My interest in human nature started early. As a child I can remember thinking, “Why do we do the things we do, and why do we each react so differently to the same thing?" I've been an interested observer of human nature all my life, especially in regards to weight gain and weight loss. Growing up as a skinny and underweight child and teenager, and experiencing all that goes along with that at school (when one doesn't fit the norm), I would eat and eat and eat and not be able to gain a pound. Living on a hobby farm acreage resulted in a high-activity level. I played sports and games with friends and family almost every day after school, in addition to chores, building animal pens and shelters, and exploring the backwoods. I remember looking at an overweight kid and thinking, “It's physically impossible for me to gain weight, but it's probably possible for that kid to lose weight."
In my late teens, a lady mentioned to some of us young fellows, “Just wait until you're in your thirties and forties - you'll gain more weight than you want."
And she was right. Due to inactivity and lots of food, I did become overweight. And then realized that this wasn't what I wanted, after all. I'm tall, and any extra weight goes right to my stomach. So, I looked like a telephone pole holding a basketball! I detested the way I looked, and I hated feeling uncomfortable and sluggish. I remember looking at my stomach and that there was this "thing" becoming attached to me, and I didn't like it.
So by changing my attitude towards food, and by upping my activity level, I learned to control my weight. It's easier for me to do so than for many other people who have slower metabolisms. My wife of thirty-five years has a slow metabolism, and I have learned much about weight loss and weight gain through her, such as what is effective and what is not, and what works for one person may not work for another.
For years I have known what the #1 most important key of weight loss is, but I learned the #2 most important key through research.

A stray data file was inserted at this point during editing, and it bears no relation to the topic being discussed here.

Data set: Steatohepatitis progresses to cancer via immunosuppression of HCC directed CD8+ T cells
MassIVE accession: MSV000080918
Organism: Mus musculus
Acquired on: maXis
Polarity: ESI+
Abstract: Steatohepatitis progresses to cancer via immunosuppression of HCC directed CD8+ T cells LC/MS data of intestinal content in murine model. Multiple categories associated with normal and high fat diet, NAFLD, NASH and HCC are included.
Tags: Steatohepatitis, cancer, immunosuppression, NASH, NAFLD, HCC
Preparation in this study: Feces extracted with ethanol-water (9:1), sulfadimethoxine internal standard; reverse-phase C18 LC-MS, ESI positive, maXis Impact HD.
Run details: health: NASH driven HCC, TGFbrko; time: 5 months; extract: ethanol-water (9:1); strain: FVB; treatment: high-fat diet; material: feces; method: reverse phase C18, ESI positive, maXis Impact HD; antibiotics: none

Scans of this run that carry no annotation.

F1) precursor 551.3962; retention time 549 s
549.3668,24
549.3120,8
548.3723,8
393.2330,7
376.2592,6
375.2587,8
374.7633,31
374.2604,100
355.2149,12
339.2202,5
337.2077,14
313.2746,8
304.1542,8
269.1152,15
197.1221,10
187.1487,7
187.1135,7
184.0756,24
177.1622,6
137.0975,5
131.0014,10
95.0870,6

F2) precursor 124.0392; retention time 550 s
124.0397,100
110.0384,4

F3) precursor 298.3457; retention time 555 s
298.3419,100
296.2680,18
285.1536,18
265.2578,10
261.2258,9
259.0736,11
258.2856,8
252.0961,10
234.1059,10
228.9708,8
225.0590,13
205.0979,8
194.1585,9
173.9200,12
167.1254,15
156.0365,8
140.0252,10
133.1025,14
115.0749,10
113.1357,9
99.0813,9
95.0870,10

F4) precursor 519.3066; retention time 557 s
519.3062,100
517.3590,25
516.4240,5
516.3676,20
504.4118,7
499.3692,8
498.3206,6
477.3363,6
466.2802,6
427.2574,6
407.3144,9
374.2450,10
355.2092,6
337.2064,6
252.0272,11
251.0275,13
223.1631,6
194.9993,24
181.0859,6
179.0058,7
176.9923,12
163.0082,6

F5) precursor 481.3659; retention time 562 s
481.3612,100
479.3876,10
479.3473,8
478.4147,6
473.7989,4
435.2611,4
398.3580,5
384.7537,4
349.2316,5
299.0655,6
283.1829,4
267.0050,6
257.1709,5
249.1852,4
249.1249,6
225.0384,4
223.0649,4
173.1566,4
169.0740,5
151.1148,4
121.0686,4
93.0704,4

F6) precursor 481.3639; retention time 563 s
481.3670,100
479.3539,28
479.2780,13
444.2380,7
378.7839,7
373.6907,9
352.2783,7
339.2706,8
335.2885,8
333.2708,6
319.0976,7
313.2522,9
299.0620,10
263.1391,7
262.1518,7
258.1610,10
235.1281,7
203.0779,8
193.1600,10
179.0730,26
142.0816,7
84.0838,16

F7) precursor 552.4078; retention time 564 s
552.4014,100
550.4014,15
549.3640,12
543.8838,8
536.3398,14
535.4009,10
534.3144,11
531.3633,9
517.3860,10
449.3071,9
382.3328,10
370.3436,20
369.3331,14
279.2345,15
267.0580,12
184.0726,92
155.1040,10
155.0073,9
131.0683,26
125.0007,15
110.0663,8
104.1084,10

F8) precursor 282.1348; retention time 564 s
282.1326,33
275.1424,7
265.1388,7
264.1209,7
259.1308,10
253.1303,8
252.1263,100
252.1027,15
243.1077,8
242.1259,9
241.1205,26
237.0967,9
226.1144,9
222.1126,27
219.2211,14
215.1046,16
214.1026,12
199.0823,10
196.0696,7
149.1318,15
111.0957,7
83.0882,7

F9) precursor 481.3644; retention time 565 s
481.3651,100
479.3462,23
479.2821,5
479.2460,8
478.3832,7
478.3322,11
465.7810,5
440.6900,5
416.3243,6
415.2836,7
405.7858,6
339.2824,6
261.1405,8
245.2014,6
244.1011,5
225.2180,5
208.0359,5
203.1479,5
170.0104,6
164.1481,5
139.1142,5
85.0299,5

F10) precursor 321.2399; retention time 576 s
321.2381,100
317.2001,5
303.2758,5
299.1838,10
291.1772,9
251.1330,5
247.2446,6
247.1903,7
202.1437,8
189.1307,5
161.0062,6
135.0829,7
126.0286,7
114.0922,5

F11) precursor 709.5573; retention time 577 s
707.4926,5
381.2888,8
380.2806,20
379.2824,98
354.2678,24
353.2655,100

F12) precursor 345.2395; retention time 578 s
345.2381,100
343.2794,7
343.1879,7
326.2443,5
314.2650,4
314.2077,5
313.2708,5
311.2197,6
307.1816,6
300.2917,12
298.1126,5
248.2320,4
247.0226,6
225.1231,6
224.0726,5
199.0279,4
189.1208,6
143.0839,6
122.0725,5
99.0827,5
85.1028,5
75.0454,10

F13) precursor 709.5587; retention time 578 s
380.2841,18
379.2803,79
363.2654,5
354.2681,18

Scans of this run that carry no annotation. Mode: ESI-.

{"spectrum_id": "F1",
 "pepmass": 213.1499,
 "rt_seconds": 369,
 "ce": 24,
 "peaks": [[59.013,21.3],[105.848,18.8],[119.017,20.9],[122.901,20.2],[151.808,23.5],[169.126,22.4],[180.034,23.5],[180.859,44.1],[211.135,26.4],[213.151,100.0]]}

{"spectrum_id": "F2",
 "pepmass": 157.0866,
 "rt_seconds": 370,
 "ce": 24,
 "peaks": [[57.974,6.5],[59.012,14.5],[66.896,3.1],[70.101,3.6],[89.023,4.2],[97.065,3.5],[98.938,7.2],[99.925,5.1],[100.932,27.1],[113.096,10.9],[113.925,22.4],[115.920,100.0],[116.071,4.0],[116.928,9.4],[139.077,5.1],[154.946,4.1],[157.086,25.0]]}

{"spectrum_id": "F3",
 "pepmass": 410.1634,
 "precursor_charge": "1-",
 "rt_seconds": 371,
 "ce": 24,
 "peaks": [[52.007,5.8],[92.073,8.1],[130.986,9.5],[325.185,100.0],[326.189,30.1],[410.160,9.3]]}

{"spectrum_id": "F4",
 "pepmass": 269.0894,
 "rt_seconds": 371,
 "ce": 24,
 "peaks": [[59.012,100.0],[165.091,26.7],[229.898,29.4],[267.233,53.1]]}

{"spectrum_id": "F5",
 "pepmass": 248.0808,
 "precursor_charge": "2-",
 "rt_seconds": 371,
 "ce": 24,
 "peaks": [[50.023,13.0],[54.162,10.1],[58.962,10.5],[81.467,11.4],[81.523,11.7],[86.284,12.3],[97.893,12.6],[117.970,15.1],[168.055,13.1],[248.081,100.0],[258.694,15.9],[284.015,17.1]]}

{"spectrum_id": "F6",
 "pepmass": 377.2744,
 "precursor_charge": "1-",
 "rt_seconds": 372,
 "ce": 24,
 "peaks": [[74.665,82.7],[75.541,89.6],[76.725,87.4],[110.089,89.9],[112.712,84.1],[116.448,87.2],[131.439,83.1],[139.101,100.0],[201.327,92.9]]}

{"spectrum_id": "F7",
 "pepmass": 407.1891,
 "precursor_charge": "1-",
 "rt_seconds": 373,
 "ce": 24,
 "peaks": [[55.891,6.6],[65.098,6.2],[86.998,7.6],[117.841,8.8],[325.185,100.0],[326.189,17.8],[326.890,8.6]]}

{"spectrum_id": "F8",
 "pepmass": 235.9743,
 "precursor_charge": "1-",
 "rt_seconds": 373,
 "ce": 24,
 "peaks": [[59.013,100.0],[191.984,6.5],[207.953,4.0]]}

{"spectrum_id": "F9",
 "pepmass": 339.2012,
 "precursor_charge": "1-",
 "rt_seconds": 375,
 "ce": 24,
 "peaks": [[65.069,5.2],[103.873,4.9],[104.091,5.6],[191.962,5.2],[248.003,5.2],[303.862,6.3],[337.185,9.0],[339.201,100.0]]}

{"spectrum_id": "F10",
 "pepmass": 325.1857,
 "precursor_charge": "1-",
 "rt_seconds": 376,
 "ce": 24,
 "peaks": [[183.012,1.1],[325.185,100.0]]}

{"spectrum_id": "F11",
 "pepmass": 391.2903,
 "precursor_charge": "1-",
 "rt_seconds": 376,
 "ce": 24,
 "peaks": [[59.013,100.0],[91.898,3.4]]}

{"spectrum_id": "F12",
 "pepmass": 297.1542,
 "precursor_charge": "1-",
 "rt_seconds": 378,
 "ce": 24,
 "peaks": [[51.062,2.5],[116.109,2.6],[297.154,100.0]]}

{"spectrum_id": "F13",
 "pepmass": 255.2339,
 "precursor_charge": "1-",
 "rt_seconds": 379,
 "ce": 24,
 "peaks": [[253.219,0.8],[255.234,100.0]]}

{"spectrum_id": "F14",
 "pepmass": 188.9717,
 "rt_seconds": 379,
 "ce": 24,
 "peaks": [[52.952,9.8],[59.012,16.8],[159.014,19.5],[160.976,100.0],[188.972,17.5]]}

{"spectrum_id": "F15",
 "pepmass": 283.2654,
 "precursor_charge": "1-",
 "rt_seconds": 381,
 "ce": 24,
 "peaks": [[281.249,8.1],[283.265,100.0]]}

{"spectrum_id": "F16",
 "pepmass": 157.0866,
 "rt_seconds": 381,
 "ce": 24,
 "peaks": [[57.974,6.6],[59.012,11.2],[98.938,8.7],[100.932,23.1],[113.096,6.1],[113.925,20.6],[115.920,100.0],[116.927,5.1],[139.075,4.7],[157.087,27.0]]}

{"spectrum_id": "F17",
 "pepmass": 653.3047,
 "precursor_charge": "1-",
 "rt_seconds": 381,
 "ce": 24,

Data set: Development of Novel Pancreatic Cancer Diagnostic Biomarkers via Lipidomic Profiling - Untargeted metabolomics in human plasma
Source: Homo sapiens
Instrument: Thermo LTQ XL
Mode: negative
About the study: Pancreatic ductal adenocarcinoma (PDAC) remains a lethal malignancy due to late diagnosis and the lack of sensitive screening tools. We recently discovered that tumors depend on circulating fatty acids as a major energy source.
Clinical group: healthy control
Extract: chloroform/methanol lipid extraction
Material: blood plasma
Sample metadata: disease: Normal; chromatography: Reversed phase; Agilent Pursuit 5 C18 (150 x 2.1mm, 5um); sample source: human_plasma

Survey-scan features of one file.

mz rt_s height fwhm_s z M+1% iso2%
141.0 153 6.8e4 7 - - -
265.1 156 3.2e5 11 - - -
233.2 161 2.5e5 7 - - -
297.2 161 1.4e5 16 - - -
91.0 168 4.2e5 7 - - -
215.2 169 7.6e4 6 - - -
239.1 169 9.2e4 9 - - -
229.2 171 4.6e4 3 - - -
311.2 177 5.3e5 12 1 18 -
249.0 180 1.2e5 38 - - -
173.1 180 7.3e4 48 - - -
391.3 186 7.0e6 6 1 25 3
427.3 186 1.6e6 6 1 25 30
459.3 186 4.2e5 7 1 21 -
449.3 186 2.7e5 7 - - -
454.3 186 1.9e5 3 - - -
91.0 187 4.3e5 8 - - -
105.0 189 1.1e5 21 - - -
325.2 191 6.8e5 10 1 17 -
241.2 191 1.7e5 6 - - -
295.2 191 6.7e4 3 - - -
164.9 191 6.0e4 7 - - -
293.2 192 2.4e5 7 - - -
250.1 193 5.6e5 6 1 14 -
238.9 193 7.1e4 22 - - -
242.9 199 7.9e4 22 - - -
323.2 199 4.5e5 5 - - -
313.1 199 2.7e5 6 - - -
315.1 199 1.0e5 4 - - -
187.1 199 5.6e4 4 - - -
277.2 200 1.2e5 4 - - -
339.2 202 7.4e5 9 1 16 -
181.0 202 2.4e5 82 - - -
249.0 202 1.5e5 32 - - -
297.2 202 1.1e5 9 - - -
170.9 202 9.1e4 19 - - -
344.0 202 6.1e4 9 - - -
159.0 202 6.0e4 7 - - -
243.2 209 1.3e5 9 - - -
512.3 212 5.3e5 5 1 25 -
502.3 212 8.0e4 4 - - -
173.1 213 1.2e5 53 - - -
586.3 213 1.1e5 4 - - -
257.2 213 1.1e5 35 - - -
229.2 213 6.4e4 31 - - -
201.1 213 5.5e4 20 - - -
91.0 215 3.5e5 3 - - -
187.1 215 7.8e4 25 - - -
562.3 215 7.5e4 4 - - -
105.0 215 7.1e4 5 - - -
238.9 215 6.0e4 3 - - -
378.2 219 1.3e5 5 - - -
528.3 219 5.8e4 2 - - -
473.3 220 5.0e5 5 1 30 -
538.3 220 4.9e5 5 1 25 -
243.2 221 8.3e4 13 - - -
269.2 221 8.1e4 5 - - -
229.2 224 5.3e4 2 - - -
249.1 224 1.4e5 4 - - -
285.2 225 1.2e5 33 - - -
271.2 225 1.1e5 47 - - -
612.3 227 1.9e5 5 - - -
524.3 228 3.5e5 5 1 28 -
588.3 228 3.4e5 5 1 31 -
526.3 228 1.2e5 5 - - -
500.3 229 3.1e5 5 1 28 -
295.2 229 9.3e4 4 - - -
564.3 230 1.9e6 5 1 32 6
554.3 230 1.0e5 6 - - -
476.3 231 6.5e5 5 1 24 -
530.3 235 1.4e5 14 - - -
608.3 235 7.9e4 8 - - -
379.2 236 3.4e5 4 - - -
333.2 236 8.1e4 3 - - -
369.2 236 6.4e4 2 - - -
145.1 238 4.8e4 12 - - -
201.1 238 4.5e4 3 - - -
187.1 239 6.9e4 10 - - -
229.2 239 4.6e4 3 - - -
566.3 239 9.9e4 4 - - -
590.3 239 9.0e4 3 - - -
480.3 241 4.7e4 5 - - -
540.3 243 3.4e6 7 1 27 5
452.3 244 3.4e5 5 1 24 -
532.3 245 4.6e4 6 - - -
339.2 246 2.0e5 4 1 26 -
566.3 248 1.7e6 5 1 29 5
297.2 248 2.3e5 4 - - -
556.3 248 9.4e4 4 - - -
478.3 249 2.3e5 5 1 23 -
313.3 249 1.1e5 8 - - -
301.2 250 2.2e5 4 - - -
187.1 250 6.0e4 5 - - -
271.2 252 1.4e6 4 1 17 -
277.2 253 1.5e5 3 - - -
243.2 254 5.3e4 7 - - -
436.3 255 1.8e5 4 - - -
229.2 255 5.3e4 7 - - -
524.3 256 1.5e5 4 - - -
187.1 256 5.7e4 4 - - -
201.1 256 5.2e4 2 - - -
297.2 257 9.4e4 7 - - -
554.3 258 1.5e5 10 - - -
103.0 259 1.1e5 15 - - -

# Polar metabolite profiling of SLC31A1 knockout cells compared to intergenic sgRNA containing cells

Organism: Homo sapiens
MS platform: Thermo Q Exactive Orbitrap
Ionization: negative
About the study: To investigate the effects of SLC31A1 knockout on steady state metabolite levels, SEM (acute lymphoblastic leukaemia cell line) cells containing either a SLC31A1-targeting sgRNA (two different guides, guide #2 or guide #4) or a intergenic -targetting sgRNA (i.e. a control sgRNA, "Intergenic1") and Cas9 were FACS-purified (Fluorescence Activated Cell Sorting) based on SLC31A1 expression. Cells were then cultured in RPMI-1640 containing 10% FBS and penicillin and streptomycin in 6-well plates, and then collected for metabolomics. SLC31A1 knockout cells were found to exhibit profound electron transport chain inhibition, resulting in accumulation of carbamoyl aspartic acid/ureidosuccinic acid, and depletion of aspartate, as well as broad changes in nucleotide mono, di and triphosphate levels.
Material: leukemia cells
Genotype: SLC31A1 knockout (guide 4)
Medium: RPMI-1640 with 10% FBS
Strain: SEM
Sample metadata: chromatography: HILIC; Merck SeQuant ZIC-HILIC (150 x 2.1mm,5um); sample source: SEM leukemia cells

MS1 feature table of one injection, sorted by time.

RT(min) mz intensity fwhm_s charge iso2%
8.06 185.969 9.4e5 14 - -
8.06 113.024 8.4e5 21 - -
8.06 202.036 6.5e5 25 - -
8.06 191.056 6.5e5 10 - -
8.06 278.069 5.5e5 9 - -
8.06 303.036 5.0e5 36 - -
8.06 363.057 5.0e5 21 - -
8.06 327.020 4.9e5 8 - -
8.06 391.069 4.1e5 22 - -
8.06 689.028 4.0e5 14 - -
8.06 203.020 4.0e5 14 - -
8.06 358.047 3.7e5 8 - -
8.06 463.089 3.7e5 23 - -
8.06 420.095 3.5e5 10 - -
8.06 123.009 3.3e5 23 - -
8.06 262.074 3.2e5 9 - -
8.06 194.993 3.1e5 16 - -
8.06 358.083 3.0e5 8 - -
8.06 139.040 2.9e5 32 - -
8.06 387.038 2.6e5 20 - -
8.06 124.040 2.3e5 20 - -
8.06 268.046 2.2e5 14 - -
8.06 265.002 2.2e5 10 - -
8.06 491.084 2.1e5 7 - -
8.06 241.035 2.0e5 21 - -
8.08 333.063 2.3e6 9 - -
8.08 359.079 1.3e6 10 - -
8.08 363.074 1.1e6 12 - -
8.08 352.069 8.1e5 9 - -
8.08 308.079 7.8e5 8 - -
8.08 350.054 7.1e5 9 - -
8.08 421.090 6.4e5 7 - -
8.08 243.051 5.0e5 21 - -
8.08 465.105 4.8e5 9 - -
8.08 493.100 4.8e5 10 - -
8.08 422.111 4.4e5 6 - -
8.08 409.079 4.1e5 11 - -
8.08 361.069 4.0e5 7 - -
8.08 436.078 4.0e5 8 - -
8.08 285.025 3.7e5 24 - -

As part of the seven years of research for this book, I sent out 2,067 questionnaires which probed people's minds regarding weight loss (and gain), eating and exercise habits, fasting, hormones, willpower, motivation, and human nature. The answers I received have helped form this book.
I found that common everyday knowledge is often incorrect.
My one questionnaire asked: “What do you think is more important for weight loss? Exercise or reducing intake of calories?"
Slightly more than half (51.5%) got it wrong by choosing exercise. Reducing calories is more important than exercise, as you can't out-exercise poor eating. You can easily eat 1000 calories in 5 minutes, while 5 minutes of average exercise may burn 40 calories. But, the response really depends on who is answering the question. For some, exercise has so many motivational and other benefits that it would be equally important.
Diet has a more primary effect on weight loss than exercise, but exercise can be very strong for motivating weight loss.
The questionnaires also confirmed that most people (88%), still believe in what was falsely taught in the 1960's and 1970's, that vegetable oils are better for your heart and your health, than animals fats and butter.